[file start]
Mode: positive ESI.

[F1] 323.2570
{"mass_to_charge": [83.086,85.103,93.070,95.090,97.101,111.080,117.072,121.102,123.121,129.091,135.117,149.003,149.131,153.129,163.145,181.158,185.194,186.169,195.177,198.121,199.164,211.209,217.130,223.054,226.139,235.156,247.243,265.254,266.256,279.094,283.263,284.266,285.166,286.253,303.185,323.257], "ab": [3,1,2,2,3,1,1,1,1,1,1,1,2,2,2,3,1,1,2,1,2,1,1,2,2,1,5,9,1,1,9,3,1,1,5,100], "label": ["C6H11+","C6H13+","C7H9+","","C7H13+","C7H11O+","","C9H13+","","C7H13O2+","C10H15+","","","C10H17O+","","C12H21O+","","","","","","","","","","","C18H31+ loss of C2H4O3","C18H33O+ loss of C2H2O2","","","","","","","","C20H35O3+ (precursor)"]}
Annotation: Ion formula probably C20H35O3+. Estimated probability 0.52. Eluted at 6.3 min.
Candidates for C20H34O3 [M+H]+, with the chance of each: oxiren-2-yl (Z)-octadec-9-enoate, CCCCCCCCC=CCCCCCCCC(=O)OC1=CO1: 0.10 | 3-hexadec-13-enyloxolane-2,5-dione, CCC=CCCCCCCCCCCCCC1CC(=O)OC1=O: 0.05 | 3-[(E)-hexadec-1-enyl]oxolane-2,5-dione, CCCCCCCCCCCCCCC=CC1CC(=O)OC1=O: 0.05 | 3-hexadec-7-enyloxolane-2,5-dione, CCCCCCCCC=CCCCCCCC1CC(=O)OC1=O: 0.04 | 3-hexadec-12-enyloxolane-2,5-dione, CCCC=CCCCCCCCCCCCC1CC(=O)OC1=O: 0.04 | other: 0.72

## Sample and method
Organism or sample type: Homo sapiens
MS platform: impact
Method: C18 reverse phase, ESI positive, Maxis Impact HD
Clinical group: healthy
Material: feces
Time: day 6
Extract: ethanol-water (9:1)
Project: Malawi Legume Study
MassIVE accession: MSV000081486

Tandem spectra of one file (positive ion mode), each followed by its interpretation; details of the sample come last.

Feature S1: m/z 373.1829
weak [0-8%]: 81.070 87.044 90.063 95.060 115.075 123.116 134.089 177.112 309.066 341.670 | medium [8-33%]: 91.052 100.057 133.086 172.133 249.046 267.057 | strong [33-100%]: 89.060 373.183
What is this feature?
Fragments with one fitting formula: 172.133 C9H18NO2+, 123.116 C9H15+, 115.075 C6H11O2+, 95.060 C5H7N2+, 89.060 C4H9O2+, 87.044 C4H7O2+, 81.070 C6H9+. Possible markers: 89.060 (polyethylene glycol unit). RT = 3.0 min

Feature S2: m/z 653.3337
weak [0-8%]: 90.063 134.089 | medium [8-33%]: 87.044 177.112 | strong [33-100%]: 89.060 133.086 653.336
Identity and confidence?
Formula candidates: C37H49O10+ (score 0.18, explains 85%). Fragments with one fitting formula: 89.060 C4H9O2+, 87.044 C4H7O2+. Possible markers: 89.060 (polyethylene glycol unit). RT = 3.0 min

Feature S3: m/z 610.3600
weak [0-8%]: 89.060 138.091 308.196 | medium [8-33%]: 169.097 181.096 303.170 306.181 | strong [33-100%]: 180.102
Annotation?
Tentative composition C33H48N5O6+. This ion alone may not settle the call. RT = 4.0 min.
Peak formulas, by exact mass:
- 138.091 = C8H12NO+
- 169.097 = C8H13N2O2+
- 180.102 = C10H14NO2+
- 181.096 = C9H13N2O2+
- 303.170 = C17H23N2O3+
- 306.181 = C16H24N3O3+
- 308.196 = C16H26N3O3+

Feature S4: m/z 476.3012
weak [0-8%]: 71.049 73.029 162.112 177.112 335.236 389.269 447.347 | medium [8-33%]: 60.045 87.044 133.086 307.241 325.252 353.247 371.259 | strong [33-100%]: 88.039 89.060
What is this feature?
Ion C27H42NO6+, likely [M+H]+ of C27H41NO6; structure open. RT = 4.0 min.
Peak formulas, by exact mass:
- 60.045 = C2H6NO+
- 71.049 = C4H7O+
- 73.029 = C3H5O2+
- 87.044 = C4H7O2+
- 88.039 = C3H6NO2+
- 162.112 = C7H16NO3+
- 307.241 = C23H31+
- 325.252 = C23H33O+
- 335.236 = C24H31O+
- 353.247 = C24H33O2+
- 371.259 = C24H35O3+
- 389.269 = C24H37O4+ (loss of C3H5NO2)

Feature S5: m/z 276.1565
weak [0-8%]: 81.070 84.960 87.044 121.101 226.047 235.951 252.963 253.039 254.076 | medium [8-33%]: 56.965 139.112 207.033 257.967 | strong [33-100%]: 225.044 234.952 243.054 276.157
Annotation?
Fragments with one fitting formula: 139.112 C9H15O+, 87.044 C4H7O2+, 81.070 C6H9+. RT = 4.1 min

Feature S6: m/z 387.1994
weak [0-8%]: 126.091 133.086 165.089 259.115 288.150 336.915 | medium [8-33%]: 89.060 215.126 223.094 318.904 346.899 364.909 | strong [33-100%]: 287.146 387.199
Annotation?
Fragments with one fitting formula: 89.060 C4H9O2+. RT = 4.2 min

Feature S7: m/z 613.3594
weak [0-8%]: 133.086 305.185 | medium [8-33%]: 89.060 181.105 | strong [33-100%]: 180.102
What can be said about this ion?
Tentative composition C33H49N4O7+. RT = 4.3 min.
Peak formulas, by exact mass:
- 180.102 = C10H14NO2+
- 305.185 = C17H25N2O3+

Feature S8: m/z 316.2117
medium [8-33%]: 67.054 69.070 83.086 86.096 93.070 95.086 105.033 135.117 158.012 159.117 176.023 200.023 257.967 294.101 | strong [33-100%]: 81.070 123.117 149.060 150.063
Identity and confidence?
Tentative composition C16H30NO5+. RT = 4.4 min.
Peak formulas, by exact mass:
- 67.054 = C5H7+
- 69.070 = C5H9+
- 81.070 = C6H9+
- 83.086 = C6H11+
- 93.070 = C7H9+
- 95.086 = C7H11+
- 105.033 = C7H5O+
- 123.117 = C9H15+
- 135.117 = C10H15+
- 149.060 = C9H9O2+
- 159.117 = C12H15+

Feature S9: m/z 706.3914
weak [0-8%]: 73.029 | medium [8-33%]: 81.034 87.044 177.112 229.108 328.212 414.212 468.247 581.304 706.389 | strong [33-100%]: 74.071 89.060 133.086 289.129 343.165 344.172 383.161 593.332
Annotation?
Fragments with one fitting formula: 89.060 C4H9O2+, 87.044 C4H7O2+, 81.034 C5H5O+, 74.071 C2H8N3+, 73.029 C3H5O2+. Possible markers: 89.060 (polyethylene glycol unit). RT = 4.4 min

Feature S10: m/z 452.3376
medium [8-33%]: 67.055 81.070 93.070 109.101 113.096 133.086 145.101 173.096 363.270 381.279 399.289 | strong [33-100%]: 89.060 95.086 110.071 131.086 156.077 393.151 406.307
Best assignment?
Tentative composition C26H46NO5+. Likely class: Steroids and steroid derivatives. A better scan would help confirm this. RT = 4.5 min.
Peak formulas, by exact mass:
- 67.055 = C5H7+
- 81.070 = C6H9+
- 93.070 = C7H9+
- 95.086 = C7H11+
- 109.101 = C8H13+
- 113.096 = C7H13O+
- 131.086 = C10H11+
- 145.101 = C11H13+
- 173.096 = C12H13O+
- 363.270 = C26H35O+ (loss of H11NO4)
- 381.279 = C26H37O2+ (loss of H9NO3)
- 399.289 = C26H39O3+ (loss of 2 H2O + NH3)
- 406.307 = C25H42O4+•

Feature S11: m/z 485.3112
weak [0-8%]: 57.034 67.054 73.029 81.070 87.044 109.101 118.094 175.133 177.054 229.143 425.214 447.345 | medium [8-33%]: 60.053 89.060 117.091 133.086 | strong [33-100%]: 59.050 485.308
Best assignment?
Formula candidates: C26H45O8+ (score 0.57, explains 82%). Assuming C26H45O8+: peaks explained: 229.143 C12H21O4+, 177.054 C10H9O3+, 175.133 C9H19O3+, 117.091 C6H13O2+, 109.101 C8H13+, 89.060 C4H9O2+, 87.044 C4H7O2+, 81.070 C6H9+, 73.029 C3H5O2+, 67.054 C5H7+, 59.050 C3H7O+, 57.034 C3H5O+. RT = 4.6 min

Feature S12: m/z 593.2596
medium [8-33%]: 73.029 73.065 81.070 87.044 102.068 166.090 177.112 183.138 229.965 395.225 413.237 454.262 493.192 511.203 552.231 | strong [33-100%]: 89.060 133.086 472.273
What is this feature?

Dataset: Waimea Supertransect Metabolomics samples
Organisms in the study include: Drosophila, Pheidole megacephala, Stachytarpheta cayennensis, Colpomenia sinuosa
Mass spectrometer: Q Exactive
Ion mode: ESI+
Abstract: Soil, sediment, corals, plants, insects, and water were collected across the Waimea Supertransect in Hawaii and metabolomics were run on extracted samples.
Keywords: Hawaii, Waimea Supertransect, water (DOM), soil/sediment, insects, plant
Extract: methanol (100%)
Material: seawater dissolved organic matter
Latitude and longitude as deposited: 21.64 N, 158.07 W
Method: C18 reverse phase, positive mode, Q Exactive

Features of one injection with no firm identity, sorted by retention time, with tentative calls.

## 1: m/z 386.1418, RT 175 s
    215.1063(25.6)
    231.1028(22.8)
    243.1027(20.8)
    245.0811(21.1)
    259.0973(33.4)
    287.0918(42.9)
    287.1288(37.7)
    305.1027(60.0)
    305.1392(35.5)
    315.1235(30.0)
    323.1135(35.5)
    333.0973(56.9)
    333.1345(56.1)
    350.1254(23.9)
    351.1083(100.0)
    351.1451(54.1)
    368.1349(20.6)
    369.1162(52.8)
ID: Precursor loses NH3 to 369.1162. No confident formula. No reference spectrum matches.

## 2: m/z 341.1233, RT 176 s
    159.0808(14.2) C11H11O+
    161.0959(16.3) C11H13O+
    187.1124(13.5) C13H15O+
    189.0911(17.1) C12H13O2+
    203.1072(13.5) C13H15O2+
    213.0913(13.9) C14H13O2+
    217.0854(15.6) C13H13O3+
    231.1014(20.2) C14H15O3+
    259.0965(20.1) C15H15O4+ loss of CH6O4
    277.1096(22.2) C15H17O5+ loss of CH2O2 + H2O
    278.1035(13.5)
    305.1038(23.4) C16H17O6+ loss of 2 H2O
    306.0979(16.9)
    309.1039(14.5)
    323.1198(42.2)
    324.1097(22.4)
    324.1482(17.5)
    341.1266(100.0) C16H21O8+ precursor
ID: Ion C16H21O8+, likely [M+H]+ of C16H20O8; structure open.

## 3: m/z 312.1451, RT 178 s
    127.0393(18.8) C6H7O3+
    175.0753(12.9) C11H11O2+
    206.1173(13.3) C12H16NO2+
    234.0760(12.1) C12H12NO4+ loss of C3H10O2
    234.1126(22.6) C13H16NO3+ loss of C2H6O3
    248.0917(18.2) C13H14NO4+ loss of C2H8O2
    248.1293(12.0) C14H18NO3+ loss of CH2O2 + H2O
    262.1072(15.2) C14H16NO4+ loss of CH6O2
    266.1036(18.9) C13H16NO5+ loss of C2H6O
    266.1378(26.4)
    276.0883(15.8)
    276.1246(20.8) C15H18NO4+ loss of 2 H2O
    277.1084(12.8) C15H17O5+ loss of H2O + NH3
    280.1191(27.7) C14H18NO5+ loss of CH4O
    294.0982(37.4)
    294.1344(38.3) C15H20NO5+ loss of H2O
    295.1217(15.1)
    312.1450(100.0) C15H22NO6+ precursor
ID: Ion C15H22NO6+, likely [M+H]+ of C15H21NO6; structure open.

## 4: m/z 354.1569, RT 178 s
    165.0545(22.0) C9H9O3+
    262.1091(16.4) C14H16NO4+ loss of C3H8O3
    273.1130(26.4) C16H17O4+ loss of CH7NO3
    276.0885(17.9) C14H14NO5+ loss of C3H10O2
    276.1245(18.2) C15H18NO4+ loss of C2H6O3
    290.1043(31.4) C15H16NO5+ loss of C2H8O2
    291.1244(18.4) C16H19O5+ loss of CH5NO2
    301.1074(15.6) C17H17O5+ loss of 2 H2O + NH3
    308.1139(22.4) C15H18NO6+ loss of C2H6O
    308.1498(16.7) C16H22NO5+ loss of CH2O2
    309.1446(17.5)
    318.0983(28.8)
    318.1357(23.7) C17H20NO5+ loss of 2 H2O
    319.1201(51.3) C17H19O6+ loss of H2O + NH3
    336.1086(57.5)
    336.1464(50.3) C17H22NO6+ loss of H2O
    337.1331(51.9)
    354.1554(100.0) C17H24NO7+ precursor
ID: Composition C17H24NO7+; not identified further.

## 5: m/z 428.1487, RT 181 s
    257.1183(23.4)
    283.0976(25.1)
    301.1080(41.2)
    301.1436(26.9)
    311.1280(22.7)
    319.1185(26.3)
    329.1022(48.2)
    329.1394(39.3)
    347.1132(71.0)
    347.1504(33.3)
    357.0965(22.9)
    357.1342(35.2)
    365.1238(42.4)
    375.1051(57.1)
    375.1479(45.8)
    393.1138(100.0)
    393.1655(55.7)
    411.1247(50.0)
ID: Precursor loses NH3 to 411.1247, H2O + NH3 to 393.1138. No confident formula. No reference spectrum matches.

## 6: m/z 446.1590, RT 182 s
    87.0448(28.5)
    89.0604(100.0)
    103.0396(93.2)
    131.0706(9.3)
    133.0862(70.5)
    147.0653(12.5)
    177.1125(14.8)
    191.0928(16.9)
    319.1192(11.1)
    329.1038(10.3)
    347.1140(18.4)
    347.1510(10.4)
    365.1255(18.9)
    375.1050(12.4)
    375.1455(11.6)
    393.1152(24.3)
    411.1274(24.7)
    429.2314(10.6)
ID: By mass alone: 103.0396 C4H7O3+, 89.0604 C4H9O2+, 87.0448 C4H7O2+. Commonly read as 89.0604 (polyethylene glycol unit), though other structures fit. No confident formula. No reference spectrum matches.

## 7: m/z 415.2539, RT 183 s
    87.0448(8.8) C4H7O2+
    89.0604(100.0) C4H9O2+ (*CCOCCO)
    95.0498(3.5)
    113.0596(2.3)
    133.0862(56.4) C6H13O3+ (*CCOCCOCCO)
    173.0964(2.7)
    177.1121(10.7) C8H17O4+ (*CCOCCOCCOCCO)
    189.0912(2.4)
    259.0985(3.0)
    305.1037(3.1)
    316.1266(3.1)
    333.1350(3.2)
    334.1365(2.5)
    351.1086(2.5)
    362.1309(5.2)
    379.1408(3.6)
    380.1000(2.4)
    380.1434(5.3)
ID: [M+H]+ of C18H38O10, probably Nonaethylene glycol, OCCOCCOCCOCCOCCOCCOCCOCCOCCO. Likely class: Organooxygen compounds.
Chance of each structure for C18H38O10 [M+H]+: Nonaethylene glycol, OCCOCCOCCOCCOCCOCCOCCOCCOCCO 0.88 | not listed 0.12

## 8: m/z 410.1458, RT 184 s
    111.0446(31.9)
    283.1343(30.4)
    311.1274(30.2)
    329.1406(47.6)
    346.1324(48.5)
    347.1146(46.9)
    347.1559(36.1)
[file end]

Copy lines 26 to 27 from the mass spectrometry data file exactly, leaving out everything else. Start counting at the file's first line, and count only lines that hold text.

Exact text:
weak [0-8%]: 89.060 138.091 308.196 | medium [8-33%]: 169.097 181.096 303.170 306.181 | strong [33-100%]: 180.102
Annotation?